Friday, September 10, 2010

Wine: The Price/Taste "Correlation"

When it comes to people saying how they feel about a wine, I always feel like people are trying to give the "right answer." Is this supposed to be a good wine? Is it expensive? What does the back of the bottle say? What do experts think of this wine? These are all questions that creep into people's minds as they taste a wine. If the wine is expensive and highly rated by an expert, most people feel like they should have a high opinion of the wine. But what would happen if you had people blindly taste wines that had significantly different prices? Let me tell you...

I've had a number of wine tasting parties where guests each bring one or two bottles of wine from a similar varietal. Sometimes I won't even be picky about the varietals and I'll just tell everyone to bring a red wine. I always make sure that we have wines pricing from $2 to $40. Often we'll have a wine or two over $40.

My main objective is always to provide a fun time for my guests. This means good food, good wine, good music, and especially good people. My secondary objective is to run the thing like a scientific research experiment, and to collect meaningful data from each guest. Give me your data, baby!!

The key to getting objective data is (1) guests cannot know what they are drinking, (2) guests should avoid talking about the wines as they taste them so as to avoid influencing others, and (3) guests must have every wine sample in front of them from the start. This last point is very important. It just won't work if you pour one sample at a time. This is for two reasons. First, the guests get more drunk as they drink, so their tipsy palate won't be the same by the time they get to sample #10. Second reason is because they simply won't remember how sample #1 compares to sample #10 if sample #1 is long gone. They need every wine poured for them from the get-go. This way they can go back and forth tasting each wine multiple times in order to really figure out which ones they like the best and worst. So unless you have 100 wine glasses lying around, I suggest you purchase some throwaway plastic cups if you want to replicate this.

All guests rate the wines on a scale from 1-100. Then after the party is over I crunch the numbers in Excel to determine whether statistically significant correlations exist between price and taste. I have found that no correlation exists. This means that on average guests do not find the more expensive wines to taste better. In fact, I frequently see the cheapest bottles rank in the top 3. Below is a photo of the top 3 wines from a party last December (from left to right). The bottle on the right (Charles Shaw Cabernet) was #3, and is a $2 bottle. Three people from the party actually rated this as their favorite wine. And yes, I gave them shit for it afterward. :) My favorite was the wine in the middle.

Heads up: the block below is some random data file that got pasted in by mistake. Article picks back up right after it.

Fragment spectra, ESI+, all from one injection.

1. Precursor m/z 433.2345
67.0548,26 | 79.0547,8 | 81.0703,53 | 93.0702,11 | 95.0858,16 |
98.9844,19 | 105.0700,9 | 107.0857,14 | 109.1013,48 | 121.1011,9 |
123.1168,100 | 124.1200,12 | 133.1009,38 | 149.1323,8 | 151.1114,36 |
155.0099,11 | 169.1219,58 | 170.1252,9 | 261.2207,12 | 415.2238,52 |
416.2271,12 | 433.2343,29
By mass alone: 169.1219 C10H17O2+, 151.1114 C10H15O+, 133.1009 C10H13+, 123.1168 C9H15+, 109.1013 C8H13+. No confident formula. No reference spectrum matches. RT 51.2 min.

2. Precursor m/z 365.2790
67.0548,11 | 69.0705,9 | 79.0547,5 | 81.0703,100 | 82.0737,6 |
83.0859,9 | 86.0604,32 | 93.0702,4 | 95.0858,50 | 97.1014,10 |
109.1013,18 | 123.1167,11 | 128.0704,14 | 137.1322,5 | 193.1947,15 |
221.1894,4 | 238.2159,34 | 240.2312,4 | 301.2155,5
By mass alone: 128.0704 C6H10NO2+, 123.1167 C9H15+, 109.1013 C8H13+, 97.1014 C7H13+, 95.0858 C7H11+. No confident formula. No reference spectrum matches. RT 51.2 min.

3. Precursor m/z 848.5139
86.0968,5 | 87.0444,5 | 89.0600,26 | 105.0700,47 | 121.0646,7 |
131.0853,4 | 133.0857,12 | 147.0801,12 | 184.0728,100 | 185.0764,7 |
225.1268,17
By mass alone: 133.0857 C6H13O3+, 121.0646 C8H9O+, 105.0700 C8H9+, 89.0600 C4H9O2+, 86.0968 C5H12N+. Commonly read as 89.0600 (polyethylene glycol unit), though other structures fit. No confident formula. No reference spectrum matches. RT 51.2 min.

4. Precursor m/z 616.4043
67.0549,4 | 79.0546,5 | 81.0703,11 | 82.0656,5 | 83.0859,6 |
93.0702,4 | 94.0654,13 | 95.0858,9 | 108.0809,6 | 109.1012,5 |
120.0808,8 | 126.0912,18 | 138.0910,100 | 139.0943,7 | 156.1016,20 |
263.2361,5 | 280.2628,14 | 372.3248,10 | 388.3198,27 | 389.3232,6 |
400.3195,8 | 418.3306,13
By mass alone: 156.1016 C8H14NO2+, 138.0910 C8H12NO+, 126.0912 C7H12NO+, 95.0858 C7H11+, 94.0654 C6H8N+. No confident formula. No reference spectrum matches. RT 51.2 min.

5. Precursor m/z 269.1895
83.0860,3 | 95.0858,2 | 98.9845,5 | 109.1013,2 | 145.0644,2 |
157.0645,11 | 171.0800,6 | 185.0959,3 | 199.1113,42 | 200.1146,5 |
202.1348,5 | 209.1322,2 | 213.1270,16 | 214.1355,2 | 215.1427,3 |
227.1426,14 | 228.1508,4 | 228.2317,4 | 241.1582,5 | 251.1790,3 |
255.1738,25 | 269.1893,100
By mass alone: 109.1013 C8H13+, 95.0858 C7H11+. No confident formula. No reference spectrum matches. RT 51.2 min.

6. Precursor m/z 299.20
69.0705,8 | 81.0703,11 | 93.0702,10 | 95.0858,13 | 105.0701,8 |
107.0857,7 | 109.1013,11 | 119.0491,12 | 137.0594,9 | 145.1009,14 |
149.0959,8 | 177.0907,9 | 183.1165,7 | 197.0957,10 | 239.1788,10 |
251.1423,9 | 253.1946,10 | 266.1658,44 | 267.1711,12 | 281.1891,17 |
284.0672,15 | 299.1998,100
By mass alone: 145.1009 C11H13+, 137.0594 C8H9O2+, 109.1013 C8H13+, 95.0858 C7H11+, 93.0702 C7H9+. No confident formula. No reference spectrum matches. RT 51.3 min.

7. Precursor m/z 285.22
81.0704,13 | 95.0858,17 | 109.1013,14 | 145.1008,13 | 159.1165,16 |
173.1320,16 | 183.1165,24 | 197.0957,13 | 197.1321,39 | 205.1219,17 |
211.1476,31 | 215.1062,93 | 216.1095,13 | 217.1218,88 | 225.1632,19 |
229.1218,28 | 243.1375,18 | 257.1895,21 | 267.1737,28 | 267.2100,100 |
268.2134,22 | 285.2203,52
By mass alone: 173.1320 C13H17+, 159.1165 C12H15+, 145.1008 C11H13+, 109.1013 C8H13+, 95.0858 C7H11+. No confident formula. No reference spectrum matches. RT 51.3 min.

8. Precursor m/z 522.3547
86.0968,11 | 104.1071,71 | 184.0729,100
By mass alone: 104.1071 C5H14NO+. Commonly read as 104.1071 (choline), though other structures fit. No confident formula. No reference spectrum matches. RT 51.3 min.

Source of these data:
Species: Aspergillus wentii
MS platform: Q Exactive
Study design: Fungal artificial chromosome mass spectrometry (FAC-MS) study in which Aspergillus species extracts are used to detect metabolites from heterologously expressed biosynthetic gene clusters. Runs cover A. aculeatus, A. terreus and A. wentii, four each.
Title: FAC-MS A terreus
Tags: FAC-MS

To see the statistical results from this party (the Excel spreadsheet), you can access it by clicking here. It will take you to where I uploaded it to Google docs. I created this Excel template and use it for all my parties. Go ahead and use it for yours!

Out of curiosity, I searched the internet one day for similar research. I came across a wine tasting study done in 2008 by a collaboration of researchers from Harvard, Yale, and the Stockholm School of Economics. In a sample of more than 6,000 blind tastings they found that "Individuals who are unaware of the price do not derive more enjoyment from more expensive wine...we find that the correlation between price and overall rating is small and negative, suggesting that individuals on average enjoy more expensive wines slightly less."

No surprise here. This is exactly what what my results were showing, although it's nice to see it validated with a huge sample size.

So here's my advice. Don't listen to what "experts" say about a wine (unless it's coming from ME...haha). And certainly don't be persuaded by some winery charging a high price to make you think their wine tastes good. Everybody has different taste buds. Does everybody like mayonnaise? Does everyone like martinis? Does everyone like seafood? No. Nobody likes the same food. So why should your enjoyment of something be based on the opinion of somebody that probably doesn't even like all the same foods as you? It doesn't matter how many wines somebody has drank from all over the world. Because their taste buds aren't your taste buds. So drink some wine, and if you like it then keep on drinking. Because very few people are going to have the exact same opinion of that wine than you do. And there ain't nothin' wrong with that.

Journal of Wine Economics, Volume 3, Number 1, Spring 2008, Pages 1–9